Amy, Always Remembered

Rob and Lisa Schiller, Amy's parents

amy schillerSunday, June 7, 1998 was a day that unfortunately many of us have experienced. Our happy, sweet 19-month old daughter seemed overly tired. By the next day, the lethargy only worsened. She was first taken to the pediatrician who ordered a CT scan and blood work. We never did make it to the lab for blood work because after the CT scan the radiologist and our pediatrician called for an ambulance to take our daughter to Children’s National Medical Center. That started the whirlwind of activity, which became the entire focus of our lives for the next 15 months.

At CNMC, our daughter, Amy Schiller, was diagnosed with an extremely rare and aggressive brain tumor, called atypical teroid tumor. So rare, in fact, that the tumor was sent to Children’s Hospital of Philadelphia for diagnosis. Almost immediately, Amy began a treatment protocol, which was new at the time. It included six rounds of high dose chemotherapy, followed by stem cell recovery. When Amy finished her chemotherapy, there were no signs of the cancer; however, as a precautionary measure, we opted for Amy to undergo radiation at George Washington University Hospital. Amy finished her radiation treatment in January 1999. By March we were enjoying a weeklong trip in Disney World, courtesy of The Make-A-Wish Foundation. We all had the time of our life.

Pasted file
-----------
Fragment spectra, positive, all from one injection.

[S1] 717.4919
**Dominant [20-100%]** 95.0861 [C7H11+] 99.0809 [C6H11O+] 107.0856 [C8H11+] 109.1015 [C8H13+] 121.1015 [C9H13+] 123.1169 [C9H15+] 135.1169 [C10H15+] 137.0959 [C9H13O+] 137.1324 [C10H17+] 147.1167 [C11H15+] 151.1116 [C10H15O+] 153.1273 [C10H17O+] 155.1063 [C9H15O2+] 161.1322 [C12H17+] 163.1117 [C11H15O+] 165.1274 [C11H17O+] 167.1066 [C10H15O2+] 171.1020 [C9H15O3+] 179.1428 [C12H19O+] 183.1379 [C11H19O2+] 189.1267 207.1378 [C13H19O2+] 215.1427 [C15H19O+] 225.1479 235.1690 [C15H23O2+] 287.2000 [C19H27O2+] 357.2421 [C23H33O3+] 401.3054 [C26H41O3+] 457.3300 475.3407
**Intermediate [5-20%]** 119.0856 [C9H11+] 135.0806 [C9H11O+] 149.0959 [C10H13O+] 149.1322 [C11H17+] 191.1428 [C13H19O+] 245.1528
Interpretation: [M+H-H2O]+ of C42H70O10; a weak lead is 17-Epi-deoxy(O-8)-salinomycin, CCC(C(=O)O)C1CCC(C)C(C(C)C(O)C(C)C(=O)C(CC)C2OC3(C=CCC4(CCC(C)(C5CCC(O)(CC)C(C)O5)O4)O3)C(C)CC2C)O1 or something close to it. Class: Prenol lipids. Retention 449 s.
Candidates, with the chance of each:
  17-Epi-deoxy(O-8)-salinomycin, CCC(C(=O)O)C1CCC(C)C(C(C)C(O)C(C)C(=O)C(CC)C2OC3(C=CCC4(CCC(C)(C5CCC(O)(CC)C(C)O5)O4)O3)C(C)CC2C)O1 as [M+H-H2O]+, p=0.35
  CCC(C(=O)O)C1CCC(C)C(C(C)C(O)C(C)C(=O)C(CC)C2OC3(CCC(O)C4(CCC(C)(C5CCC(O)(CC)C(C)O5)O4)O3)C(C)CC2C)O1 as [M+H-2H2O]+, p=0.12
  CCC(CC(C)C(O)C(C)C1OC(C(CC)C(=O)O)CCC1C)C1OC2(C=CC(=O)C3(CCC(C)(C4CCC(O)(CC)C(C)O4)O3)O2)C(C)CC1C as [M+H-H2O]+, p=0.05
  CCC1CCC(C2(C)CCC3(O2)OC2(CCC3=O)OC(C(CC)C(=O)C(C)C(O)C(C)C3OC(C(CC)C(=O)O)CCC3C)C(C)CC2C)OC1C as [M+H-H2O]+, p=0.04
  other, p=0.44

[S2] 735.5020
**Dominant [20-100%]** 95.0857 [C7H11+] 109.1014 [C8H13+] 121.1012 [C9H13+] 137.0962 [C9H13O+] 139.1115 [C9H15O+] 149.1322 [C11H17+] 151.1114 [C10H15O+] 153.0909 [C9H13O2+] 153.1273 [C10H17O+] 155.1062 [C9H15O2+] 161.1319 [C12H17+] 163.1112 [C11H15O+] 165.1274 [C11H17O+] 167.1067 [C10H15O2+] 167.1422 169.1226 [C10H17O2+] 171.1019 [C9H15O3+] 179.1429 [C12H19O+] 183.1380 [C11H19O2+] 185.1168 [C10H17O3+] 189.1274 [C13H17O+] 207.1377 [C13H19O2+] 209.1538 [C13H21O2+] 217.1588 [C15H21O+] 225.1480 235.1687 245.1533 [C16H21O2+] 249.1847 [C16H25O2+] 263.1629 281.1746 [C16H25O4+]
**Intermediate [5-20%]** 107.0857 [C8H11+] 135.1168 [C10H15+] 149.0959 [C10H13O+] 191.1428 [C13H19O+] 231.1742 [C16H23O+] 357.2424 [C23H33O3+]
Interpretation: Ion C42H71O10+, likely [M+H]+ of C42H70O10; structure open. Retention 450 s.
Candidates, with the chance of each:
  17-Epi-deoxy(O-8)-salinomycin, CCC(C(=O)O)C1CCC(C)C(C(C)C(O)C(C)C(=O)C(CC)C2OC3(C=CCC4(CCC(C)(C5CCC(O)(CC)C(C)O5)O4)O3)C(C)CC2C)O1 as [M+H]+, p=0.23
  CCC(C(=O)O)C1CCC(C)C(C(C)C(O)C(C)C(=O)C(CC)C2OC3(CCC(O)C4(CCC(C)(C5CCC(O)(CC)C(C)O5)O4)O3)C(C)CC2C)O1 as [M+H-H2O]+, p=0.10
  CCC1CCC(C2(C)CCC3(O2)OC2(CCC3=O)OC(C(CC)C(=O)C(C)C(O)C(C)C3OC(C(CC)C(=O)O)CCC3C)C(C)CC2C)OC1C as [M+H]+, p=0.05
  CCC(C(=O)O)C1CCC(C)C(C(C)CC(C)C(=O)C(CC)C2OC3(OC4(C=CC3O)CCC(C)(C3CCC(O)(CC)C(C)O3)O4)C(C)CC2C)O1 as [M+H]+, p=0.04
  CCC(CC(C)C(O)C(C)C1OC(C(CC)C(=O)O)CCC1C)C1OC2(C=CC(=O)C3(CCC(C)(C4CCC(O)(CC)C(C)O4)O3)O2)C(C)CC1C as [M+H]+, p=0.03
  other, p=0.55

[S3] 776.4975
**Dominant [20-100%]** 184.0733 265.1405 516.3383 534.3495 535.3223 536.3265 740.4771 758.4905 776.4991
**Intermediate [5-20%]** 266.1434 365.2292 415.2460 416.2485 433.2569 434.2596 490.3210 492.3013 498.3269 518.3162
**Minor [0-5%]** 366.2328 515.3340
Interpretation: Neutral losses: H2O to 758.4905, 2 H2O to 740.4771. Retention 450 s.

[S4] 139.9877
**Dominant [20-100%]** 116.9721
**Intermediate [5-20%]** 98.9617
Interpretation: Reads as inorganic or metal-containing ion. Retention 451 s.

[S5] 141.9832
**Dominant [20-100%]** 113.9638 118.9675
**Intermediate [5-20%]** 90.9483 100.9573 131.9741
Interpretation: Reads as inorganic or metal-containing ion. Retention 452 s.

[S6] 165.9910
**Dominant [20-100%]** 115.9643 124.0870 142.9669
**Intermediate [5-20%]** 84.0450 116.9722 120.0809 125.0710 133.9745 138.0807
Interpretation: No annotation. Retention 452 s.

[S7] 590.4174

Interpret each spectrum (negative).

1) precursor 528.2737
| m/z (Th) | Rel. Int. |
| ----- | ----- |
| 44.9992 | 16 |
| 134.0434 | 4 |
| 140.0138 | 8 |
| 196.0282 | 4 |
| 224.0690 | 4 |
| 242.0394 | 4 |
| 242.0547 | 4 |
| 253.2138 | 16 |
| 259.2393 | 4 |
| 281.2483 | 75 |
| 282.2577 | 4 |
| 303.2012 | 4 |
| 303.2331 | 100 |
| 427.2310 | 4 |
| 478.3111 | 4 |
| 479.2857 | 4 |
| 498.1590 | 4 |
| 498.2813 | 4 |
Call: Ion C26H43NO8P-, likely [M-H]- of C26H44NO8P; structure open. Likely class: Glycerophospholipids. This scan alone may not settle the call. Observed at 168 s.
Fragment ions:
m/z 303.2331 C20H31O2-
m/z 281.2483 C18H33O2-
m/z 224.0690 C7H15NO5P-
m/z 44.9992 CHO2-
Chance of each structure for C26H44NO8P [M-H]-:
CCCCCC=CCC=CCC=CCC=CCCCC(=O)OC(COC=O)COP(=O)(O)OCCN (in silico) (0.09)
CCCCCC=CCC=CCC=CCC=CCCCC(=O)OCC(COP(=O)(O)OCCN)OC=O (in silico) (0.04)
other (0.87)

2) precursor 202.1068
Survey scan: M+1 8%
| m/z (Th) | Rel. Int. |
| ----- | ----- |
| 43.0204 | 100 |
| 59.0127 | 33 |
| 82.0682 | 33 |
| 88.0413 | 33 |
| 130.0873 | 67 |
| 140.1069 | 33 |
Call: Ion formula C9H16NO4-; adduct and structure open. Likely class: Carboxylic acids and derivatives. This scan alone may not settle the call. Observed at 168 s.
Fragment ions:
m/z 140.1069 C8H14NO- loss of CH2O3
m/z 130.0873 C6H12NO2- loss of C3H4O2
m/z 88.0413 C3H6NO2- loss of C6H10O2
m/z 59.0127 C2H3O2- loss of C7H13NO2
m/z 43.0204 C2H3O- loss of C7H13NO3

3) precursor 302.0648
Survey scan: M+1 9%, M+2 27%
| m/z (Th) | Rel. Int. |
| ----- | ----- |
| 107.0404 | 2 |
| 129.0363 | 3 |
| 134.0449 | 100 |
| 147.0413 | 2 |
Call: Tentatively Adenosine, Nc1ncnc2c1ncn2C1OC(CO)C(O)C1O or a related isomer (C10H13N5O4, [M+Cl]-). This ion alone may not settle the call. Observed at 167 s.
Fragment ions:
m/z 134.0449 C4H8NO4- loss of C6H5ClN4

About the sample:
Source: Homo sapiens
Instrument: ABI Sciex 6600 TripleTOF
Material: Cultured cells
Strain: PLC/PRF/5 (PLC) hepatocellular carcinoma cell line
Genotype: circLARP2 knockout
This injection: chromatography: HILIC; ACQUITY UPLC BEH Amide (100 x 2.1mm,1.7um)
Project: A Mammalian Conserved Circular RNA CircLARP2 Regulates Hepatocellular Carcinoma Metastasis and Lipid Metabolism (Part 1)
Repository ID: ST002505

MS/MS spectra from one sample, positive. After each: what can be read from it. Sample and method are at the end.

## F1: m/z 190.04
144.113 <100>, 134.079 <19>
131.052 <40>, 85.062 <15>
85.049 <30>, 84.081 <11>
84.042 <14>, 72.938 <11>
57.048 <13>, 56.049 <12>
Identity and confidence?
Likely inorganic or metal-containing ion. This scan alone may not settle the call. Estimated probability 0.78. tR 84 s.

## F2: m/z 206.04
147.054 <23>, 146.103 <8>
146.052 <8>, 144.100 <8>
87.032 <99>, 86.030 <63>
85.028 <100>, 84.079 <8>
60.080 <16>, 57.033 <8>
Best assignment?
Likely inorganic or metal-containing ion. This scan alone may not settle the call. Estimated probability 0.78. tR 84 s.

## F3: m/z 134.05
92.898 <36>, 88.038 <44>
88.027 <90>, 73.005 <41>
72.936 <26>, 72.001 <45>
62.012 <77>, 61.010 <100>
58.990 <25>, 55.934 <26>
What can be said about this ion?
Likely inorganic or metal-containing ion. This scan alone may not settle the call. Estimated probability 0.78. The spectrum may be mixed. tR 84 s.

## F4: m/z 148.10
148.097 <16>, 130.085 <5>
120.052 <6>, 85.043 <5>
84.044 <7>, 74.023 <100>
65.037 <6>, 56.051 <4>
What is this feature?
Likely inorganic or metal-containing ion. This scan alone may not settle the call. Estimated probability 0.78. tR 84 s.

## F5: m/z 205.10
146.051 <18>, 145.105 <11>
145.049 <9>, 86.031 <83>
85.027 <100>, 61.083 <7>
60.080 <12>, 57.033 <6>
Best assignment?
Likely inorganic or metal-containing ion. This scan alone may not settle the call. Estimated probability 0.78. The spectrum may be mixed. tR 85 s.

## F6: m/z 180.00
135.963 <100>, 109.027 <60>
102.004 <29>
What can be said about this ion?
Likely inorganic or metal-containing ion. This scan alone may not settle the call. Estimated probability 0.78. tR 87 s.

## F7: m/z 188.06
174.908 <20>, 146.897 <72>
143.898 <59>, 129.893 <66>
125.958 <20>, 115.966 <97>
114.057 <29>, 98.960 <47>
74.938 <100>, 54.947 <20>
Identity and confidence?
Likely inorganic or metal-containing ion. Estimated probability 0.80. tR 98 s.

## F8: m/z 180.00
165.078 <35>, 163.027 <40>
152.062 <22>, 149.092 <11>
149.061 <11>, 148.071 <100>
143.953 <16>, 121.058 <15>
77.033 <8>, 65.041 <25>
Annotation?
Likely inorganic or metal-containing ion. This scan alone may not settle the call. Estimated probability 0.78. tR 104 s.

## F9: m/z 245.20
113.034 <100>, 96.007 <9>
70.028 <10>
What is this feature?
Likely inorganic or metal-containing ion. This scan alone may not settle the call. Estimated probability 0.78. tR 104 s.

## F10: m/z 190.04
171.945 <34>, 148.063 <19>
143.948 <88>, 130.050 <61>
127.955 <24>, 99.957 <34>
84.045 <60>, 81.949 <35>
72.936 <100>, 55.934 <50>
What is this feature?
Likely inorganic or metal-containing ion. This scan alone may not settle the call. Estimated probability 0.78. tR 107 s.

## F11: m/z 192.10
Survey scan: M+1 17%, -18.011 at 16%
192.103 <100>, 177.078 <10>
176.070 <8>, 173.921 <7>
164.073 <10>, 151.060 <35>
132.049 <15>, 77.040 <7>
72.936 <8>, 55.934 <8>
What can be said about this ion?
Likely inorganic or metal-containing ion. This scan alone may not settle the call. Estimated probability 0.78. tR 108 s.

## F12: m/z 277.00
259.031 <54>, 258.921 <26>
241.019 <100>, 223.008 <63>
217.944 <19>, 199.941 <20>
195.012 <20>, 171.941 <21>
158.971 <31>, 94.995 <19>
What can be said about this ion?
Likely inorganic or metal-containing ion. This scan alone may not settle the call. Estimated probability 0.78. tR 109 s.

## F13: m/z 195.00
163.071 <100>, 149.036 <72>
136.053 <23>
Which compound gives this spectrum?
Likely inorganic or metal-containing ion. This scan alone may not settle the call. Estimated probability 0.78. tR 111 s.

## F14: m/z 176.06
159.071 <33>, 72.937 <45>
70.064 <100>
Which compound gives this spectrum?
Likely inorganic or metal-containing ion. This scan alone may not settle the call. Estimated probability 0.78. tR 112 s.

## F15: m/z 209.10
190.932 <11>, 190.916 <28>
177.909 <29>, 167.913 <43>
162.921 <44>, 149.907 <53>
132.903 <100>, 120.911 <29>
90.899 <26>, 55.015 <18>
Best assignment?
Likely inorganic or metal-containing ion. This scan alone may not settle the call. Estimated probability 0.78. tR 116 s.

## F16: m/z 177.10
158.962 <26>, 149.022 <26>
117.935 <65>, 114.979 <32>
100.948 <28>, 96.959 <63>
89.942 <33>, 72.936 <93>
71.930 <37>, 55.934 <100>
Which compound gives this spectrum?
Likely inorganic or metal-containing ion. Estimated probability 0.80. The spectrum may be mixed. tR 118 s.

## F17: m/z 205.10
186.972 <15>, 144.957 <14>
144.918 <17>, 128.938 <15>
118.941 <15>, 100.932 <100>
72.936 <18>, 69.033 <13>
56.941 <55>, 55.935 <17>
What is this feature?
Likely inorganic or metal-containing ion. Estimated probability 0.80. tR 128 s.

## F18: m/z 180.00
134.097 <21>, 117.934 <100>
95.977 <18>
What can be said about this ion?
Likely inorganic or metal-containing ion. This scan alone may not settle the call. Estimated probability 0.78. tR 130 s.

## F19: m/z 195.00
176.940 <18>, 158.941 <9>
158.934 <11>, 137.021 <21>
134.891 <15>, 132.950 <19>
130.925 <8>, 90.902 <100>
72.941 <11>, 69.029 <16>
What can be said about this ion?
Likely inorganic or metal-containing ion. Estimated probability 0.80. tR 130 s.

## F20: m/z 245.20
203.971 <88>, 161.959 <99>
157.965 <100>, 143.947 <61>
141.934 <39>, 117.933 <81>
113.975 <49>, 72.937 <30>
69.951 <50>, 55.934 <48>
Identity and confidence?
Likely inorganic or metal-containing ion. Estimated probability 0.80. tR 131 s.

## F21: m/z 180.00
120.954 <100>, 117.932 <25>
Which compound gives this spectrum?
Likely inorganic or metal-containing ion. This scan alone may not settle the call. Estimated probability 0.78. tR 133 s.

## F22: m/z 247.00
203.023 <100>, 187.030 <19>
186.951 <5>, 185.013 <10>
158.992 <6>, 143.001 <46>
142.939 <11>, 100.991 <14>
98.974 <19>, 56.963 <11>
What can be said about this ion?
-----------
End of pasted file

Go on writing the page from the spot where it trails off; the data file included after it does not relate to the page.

amy schiller familyUnfortunately, in May the cancer returned as a pea size tumor. After another surgery to remove the tumor, we headed to Boston for Stereotactic Radiosurgery at Massachusetts General Hospital. While at Mass General, three weeks after surgery to remove the tumor were told the tumor was growing again, and that it was three times larger that it was before when it was removed three weeks earlier. That was the beginning of the end.

After surgery to insert a shunt in Boston, and the Stereotactic Radiosurgery, we were sent home to Crofton to see if the treatment would shrink the tumor. Unfortunately it did not. By the end of August, the wonderful doctors at CNMC helped us contact Hospice of the Chesapeake, and we cared for Amy at home for the next two week until she died, one month shy of her third birthday, on September 11, 1999.

Amy had an immeasurable impact on peoples’ lives. She was a very spunky child – full of life! The courage that Amy showed during the 15-months she battled this horrible disease changed the lives of many people who knew her.

Creating a race in her memory – to raises money to help other children and their families – is something that we very much wanted to do. We know first-hand how children with brain tumors, and their families suffer, and we wanted to do whatever possible to help find new and better treatments and possibly a cure.

amys run

Amy’s Run, a 5K, took place on the Crofton Parkway on Saturday, October 25, 2004 (on Amy’s seventh birthday), at 8:00 a.m. All proceeds from the very successful 5K run/walk event benefited the Childhood Brain Tumor Foundation.

Organizers of Amy’s Run 5K found excellent sponsors and volunteers, who gave generously in hope that all children one day will benefit by having a better quality of life and for cures to be found for all children.

The honorary chairman of the race was former Washington Redskin, Mark Rypien, whose son, Andrew also lost his battle to brain cancer.

This article was written for the Childhood Brain Tumor Foundation, Germantown, Maryland.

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